Russia plans to lay siege to the Chechen capital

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The Independent Online

The Russian army said yesterday that it plans to encircle the Chechen capital by early next month but will not try to storm Grozny.

The Russian army said yesterday that it plans to encircle the Chechen capital by early next month but will not try to storm Grozny.

General Anatoly Kvashnin, the Russian chief of staff, said there would be no ground attack on Grozny, but local people "will sort it out with the bandits and we will help them do so". Ever since invading Chechnya eight weeks ago, Russian forces have advanced behind a heavy air and artillery bombardment to keep their own losses low.

The military says that Grozny, the scene of savage fighting in the last Chechen war, is already 80 per cent surrounded.

General Kvashnin said that his troops had reached Gudermes, the second city of Chechnya, in early November, but had successfully relied on local people to persuade Chechen guerrillas to depart.

The snail's-pace Russian advance through the heavily populated central plain of Chechnya below the Caucasus mountains is now following a well-established pattern. First comes an indiscriminate bombardment of Chechen towns and villages, followed by negotiations with local leaders about the entry of Russian forces and their treatment of civilians who have not fled. The Russian immigration service yesterday put the number of Chechen refugees at 222,000, or about one-quarter of the population.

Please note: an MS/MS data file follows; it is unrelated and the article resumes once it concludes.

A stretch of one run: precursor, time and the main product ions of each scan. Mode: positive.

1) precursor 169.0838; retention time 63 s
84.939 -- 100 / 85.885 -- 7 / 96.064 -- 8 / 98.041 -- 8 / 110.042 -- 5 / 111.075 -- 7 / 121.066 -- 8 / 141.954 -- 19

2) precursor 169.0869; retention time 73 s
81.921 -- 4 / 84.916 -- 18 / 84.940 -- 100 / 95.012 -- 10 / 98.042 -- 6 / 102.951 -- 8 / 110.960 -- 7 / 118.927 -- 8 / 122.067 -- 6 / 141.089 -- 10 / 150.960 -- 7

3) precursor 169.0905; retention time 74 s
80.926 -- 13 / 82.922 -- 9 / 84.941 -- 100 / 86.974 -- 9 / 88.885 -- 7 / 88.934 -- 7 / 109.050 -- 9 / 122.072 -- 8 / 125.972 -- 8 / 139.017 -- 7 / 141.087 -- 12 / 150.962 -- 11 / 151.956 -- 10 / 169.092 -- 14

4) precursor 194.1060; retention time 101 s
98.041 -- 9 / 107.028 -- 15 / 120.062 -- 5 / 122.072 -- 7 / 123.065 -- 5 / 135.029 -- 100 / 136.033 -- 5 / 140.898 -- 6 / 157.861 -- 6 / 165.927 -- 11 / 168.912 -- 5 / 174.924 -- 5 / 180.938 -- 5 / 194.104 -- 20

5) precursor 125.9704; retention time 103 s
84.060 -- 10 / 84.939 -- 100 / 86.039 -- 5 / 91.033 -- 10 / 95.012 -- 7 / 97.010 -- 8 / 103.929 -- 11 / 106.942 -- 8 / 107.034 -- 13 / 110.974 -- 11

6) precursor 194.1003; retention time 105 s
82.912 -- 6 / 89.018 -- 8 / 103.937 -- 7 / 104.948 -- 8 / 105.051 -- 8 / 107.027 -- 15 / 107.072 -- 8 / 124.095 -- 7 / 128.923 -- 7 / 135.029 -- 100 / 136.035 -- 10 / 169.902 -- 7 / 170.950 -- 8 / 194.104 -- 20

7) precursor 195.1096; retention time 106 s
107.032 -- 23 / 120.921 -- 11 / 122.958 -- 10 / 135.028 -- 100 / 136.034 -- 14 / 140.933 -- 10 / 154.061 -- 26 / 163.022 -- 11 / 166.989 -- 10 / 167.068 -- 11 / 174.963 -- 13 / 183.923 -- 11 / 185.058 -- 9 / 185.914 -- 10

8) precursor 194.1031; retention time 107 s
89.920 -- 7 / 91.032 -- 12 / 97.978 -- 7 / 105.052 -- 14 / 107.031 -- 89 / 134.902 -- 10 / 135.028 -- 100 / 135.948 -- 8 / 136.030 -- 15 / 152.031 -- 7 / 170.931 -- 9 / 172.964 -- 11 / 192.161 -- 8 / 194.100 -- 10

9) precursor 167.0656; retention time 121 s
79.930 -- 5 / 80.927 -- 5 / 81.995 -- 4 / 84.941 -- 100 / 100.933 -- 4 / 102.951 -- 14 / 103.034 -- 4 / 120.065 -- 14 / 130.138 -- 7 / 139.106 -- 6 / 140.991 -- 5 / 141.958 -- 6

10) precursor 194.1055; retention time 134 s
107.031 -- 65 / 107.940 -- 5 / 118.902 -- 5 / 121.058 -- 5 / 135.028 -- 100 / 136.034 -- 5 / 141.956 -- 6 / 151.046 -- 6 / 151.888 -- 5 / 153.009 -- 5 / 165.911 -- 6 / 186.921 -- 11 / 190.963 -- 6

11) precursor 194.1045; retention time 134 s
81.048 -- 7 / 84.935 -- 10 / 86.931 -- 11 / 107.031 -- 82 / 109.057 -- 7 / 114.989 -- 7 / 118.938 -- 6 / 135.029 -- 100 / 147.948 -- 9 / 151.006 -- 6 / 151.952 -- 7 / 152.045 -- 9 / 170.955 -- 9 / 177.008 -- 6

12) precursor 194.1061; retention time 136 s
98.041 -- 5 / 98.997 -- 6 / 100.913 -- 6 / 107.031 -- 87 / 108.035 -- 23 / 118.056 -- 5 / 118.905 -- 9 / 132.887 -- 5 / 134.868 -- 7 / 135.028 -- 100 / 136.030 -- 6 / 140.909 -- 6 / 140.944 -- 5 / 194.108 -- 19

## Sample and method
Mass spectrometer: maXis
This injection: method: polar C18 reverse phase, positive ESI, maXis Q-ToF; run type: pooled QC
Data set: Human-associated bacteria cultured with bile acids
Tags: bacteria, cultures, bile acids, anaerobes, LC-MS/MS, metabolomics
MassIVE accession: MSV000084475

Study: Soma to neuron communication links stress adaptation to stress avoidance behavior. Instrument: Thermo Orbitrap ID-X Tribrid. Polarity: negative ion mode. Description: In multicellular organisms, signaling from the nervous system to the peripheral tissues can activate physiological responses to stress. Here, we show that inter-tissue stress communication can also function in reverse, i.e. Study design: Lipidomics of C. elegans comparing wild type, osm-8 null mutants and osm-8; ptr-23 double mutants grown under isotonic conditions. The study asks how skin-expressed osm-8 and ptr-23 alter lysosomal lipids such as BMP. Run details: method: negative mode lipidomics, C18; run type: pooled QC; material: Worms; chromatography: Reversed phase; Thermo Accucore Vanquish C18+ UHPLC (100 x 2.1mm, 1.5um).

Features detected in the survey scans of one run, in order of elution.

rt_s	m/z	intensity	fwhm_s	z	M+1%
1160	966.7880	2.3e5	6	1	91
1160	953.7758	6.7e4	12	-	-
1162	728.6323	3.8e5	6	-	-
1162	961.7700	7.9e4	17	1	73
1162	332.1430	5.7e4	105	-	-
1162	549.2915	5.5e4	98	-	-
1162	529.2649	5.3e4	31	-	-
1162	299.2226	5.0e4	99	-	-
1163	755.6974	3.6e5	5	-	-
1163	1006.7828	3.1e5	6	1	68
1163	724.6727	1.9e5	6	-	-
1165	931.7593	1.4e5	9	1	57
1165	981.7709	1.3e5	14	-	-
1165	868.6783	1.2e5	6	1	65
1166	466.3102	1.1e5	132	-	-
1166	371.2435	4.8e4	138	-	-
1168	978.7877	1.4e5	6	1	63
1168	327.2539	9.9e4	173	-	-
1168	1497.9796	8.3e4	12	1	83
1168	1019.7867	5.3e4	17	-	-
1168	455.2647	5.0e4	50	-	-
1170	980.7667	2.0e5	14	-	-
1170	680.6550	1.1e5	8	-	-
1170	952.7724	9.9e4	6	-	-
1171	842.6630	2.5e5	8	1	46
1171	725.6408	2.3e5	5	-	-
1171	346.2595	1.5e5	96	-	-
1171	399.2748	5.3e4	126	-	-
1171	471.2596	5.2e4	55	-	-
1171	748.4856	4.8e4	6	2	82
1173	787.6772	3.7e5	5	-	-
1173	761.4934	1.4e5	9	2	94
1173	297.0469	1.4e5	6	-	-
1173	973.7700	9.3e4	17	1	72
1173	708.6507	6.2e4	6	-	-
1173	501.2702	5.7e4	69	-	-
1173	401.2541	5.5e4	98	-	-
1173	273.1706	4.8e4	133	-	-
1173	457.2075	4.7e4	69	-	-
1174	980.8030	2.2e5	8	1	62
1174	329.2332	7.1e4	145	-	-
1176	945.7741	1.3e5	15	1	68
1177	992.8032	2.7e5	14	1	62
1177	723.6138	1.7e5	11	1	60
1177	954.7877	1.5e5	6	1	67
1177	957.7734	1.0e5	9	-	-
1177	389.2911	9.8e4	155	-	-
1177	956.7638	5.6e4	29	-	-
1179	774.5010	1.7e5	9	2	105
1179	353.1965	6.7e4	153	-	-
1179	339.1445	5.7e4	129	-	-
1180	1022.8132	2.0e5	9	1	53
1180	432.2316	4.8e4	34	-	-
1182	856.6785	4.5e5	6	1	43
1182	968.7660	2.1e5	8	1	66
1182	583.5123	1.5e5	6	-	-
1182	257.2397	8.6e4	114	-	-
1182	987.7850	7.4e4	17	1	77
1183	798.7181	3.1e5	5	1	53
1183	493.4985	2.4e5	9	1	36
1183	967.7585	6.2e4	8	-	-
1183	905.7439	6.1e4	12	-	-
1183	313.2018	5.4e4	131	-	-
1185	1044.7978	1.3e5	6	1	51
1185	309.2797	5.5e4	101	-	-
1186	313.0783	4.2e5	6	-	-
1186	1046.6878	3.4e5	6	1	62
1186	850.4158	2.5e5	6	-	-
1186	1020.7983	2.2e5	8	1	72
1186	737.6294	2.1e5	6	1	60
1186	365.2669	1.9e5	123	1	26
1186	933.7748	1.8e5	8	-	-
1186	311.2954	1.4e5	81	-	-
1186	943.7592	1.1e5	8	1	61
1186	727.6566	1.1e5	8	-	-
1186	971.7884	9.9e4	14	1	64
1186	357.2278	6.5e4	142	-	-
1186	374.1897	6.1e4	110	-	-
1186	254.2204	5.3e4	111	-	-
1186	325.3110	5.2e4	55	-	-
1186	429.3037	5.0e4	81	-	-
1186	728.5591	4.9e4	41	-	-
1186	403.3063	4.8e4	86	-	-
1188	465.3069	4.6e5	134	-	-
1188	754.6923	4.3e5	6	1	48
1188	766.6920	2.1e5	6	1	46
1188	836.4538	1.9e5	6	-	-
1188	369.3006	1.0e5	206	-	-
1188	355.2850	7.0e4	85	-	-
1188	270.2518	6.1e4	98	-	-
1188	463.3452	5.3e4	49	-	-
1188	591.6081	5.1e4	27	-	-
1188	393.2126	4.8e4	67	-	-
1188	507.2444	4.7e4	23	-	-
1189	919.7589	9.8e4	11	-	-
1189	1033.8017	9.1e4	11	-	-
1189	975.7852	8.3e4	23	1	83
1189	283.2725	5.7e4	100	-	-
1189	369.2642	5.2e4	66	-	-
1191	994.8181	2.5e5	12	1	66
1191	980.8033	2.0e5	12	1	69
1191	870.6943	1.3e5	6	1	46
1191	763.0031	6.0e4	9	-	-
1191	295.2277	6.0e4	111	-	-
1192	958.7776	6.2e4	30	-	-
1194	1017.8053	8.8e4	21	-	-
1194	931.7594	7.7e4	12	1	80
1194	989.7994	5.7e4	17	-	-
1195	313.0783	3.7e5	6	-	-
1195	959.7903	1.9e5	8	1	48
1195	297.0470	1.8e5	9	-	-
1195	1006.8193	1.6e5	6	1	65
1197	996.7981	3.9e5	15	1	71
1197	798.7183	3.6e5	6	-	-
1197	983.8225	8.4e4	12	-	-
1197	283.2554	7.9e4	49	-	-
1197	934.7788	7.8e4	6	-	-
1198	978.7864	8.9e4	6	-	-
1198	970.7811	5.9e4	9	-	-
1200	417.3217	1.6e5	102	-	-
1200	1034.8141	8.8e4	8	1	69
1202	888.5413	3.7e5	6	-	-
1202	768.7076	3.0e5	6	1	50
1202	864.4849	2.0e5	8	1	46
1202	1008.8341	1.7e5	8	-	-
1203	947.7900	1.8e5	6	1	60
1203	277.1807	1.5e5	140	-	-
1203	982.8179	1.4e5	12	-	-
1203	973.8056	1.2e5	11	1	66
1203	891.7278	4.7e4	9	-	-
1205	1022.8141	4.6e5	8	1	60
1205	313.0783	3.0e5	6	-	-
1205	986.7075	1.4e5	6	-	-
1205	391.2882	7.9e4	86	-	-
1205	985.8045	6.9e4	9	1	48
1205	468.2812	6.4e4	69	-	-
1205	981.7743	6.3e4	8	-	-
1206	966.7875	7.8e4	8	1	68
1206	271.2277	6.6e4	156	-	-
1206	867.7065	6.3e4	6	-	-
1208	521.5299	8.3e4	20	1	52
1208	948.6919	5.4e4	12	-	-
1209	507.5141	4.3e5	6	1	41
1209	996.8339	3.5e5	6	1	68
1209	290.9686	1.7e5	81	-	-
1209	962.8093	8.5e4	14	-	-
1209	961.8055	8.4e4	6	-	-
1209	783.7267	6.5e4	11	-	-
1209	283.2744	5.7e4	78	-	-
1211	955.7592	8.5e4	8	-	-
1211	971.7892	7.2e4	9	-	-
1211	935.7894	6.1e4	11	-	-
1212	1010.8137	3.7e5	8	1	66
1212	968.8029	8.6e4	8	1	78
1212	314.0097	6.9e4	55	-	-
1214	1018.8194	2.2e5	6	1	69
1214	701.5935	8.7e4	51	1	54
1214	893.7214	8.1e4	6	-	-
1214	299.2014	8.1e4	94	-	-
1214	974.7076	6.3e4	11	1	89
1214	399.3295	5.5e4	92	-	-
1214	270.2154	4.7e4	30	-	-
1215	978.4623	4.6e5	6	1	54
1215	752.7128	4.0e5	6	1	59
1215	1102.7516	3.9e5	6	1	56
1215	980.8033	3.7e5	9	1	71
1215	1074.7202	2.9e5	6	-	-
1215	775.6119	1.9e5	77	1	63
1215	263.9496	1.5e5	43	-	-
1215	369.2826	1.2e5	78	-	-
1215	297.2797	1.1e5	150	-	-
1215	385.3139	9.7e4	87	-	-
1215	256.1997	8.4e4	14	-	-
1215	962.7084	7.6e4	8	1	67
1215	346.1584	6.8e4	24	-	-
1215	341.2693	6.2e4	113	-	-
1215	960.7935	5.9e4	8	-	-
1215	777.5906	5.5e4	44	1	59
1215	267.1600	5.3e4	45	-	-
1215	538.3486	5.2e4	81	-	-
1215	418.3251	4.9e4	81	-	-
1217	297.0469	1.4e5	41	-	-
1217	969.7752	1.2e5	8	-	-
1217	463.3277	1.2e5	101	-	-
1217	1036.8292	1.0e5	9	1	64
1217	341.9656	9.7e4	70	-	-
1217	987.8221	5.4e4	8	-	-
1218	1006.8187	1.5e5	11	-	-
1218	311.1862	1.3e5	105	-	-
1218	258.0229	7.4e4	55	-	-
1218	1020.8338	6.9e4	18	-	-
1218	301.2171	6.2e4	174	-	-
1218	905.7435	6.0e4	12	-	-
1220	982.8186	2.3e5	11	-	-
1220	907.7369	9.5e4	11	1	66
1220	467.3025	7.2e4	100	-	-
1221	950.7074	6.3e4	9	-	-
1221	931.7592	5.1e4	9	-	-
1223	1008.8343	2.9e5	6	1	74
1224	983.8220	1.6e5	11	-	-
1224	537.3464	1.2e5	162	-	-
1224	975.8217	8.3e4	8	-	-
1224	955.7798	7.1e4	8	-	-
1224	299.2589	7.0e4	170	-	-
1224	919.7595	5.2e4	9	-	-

Local Chechen leaders are eager to stop the Russian bombardment of their districts and also to limit the number of people arrested in subsequent mopping-up operations. In the last Chechen war in 1994-96 many Chechens died or disappeared in "filtration" camps established to weed out guerrillas and their sympathisers.

The Interfax news agency reports that last week General Vladimir Shamanov, the commander of Russian forces in western Chechnya, negotiated with local leaders in Achkhoy-Martan, west of Grozny, to make sure "that no militants remained in the town and the so-called 'mopping-up' operation was avoided".

This approach has succeeded in reducing Russian casualties in the war, which has seen only limited close-quarters fighting. But it leaves the Russian commanders with the possibility that the guerrillas may return. General Stanislav Karun, the deputy commander of Russian Interior Ministry troops, said yesterday that his men had already cleared 60 Chechen communities of guerrillas.

General Karun added that "repeat clear-ups are necessary to absolutely guarantee that sudden militant attacks or acts of sabotage do not occur". He said his men were ready to clean up the villages of Argun and Bamut, which were already surrounded.

Not all Chechen towns and villages are likely to be surrendered easily. Urus-Martan, west of Grozny, is defended by 3,000 men under Ruslan Gilaev, a seasoned guerrilla commander.Villages already taken have to be heavily garrisoned.

The Russians will also have problems trying to establish control over the rugged mountains and deep valleys of southern Chechnya, which are natural guerrilla strongholds.

Meanwhile Georgia, to the south of Chechnya, has protested that on 17 November three Russian helicopters attacked two Georgian villages, Shatili and Georgitsminda, 10 miles from the border. Interfax says that Russian and Georgian experts have found evidence that the claim is correct.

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